Biodiesel generally is an ester produced from transeseterification by reacting vegetable oil with alcohol. It is biodegradable, non-inflammable, non- toxic and free of sulfur and aromatics. It shows favorable combustion emission profile producing less carbonmonoxide, sulfur oxides and unburned hydrocarbons than petroleum based diesel. These properties make diesel a good alternative fuel to petroleum based diesel oil (Zheng et al., 2006; Song et al., 2000).
The properties of biodiesel can be influenced by several factors such as fatty acid composition of the parent vegetable oil or animals fat, the quality of the feedstock in the production process and other materials used in the process as well as post-production materials. Biodiesel is a mixture of fatty acids with each contributing to the properties of the fuel (Knothe, 2005). The nature of fuel component ultimately determine the fuel properties in a particular biodiesel. The properties of biodiesel fuel that are determined by the structure of its component fatty esters include the following: density, viscosity, lubricity, cold flow properties
cloud and pour point (Knothe, 2005). Other properties that affect biodiesel fuel properties include: flash point, specific gravity, acid number, moisture content (Weiksner et al, 2006).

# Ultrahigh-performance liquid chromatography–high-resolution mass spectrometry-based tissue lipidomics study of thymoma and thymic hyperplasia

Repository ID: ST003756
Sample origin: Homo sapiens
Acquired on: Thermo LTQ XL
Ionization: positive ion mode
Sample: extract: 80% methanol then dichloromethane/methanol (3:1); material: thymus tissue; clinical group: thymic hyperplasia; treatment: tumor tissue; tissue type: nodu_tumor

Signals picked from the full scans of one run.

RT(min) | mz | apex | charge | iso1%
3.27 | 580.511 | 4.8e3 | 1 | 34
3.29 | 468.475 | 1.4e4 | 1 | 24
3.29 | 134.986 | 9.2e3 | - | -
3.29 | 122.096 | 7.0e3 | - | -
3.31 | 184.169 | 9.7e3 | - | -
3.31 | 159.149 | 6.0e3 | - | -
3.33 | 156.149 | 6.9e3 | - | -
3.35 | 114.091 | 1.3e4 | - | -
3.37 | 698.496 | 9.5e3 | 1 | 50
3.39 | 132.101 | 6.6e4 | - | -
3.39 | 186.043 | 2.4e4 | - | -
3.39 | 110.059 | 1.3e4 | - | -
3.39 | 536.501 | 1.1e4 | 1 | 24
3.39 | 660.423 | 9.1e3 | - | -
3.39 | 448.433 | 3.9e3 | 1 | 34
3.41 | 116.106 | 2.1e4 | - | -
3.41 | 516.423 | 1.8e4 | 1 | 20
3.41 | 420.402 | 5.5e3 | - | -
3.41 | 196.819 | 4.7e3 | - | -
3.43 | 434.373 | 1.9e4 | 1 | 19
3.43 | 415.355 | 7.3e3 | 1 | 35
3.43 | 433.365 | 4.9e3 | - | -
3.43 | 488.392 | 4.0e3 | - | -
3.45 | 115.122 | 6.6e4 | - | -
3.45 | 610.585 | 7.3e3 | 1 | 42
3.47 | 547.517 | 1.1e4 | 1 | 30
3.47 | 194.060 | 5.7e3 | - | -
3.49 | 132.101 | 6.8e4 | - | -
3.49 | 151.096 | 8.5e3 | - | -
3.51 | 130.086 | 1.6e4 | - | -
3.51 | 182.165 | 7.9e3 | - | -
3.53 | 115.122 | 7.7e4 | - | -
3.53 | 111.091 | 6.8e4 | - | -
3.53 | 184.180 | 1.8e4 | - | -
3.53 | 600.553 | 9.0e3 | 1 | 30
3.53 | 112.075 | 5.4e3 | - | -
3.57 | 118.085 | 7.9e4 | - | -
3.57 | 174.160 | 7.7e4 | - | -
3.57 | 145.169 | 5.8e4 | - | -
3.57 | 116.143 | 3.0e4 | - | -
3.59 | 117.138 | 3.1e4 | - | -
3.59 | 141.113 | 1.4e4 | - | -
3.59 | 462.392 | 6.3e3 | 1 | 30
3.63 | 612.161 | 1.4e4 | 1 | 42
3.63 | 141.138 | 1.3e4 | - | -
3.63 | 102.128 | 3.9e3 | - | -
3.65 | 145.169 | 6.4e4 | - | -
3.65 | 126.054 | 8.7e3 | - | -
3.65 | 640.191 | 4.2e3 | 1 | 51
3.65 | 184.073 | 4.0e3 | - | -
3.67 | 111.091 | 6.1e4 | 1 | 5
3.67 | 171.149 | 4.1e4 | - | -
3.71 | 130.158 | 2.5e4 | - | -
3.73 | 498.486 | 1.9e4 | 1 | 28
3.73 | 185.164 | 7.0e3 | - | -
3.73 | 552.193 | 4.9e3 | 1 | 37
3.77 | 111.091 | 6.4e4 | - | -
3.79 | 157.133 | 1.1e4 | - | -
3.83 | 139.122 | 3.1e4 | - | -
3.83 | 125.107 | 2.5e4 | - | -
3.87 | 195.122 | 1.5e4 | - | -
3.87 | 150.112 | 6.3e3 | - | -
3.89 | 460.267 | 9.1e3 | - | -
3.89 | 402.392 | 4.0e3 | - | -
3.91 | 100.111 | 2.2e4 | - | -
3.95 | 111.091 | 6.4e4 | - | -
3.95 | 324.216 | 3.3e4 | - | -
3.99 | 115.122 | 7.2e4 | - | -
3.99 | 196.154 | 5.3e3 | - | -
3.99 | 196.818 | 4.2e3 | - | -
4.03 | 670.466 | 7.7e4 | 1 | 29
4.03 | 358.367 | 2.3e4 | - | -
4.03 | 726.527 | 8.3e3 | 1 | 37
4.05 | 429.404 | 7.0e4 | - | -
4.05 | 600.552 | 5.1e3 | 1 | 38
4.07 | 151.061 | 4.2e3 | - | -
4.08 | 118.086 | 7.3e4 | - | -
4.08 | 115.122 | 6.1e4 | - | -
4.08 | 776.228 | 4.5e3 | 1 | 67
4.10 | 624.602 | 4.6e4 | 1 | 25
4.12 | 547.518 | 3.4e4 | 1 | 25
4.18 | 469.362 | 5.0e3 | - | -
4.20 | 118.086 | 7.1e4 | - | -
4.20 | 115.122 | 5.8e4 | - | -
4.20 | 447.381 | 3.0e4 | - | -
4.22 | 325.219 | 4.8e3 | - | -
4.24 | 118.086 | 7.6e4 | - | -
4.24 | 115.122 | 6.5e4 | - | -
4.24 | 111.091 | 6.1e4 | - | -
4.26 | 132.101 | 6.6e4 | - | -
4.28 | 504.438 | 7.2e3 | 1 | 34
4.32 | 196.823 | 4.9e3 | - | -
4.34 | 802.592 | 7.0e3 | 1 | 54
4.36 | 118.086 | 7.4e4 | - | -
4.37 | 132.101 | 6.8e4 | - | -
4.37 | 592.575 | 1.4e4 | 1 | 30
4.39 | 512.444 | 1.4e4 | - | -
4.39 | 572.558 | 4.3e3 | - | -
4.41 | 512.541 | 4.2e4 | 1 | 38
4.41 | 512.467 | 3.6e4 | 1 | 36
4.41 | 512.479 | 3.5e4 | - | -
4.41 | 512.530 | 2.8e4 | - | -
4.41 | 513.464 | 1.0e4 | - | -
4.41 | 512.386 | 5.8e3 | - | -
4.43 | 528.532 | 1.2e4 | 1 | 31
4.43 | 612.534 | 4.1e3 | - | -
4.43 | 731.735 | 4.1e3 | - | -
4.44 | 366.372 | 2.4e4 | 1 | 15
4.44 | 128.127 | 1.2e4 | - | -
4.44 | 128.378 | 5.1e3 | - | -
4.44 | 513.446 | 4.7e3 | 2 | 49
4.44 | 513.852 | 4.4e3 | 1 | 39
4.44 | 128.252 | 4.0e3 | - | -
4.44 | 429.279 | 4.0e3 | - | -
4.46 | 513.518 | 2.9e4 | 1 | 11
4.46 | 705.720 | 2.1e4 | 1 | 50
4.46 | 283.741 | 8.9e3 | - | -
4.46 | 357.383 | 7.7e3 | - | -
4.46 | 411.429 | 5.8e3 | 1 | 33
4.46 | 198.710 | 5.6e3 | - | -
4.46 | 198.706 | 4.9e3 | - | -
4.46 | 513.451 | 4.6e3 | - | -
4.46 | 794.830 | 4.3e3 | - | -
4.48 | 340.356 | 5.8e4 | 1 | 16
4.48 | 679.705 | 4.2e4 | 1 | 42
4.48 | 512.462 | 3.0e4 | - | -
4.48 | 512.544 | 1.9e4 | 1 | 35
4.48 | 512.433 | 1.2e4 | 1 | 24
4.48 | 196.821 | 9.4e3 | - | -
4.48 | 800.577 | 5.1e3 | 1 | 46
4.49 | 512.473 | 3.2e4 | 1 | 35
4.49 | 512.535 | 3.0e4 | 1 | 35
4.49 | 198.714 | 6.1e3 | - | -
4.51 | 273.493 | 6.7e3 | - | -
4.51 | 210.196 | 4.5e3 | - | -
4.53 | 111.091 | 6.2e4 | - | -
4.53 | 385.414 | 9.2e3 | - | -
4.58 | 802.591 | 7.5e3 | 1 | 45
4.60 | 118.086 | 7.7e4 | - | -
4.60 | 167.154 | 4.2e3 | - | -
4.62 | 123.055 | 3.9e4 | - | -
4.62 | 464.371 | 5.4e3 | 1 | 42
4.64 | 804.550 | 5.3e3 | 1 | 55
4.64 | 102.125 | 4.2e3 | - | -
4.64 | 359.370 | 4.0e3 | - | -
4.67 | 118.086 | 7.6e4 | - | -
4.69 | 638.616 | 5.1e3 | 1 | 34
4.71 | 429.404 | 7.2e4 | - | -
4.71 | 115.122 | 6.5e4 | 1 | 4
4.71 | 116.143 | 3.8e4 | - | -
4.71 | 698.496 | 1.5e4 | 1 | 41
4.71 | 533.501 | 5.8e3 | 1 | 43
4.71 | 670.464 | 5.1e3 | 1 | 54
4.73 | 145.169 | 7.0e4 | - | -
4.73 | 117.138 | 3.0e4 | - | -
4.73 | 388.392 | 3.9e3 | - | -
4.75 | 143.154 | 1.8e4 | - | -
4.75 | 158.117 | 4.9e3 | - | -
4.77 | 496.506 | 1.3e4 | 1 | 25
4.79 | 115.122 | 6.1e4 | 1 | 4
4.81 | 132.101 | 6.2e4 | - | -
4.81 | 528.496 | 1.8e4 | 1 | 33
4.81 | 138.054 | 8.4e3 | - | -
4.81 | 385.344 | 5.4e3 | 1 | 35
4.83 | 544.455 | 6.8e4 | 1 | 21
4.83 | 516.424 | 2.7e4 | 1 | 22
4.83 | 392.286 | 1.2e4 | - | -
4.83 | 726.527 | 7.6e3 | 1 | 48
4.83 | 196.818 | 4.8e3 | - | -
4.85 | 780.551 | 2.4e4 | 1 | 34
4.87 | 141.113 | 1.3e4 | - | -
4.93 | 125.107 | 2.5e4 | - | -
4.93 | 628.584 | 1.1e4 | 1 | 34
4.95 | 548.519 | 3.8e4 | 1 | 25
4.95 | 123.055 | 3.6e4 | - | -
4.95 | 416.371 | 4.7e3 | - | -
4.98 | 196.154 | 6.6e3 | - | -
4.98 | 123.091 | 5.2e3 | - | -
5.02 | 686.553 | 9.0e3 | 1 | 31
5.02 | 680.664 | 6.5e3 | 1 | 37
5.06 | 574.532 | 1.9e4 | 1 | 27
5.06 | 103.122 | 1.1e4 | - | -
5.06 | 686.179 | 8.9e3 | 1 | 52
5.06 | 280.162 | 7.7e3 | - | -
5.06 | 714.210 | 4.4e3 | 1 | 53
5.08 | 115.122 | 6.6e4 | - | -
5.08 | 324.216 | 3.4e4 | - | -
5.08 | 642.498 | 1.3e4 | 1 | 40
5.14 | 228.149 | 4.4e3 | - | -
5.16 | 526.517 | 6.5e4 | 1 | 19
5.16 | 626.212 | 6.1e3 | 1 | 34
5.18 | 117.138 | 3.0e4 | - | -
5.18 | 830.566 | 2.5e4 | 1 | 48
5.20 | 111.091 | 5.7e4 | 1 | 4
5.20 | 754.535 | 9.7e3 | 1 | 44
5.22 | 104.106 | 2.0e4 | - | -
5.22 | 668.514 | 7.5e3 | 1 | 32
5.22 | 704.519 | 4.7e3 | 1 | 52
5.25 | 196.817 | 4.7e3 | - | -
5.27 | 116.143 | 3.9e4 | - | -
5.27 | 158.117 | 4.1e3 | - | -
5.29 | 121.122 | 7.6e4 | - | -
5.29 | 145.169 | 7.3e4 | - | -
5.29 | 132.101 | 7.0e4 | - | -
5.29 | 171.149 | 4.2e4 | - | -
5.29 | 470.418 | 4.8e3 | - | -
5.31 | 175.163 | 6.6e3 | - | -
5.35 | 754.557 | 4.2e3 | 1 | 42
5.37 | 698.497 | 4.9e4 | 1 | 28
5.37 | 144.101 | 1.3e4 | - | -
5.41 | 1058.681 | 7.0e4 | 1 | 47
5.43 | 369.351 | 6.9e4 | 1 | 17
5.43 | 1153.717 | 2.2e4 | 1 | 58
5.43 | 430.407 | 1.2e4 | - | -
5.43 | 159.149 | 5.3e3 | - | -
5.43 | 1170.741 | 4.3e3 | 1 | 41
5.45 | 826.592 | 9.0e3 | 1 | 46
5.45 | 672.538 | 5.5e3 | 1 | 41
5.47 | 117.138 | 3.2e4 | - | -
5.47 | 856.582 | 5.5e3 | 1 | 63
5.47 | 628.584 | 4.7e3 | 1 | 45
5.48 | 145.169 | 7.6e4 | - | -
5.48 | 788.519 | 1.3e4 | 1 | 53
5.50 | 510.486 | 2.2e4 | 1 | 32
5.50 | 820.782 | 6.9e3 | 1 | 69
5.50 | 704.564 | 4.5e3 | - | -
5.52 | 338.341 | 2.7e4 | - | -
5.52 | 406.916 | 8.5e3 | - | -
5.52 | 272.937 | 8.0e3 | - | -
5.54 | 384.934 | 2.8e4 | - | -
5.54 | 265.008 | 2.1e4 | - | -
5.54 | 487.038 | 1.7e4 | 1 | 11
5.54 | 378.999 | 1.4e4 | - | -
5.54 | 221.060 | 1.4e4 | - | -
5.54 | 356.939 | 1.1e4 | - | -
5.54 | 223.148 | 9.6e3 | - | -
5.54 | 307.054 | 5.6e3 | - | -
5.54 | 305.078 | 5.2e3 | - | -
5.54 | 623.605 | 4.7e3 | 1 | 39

Vegetable oil also known as triglycerides consist of glycerides, an ester formed from glycerol molecules and fatty acids, involves straight vegetable oil comprised of 98 percent triglycerides and small amount of mono and diglycerol. Triglycerides are ester of three molecules of fatty acid and the glycerol which contain substantial amount of oxygen in their structure. The fatty acids vary in their carbon chain length and the number of double bond. A different type of oil has different fatty acids; The empirical formula and structure of various fatty acids present in vegetable oil are given in Table 1.1 below (Barnwal and Sharma, 2005).
Table 1.1 Fatty Acid Composition of Triglycerides
xx- indicates number of carbon and y indicates number of double bounds in fatty acid chain. Source – Barnwal and Sharma (2005)
Chemical name of Fatty Acid
COCONUT (Cocos nucifera)
Fig 1. Coconut palm (Cocos nucifera).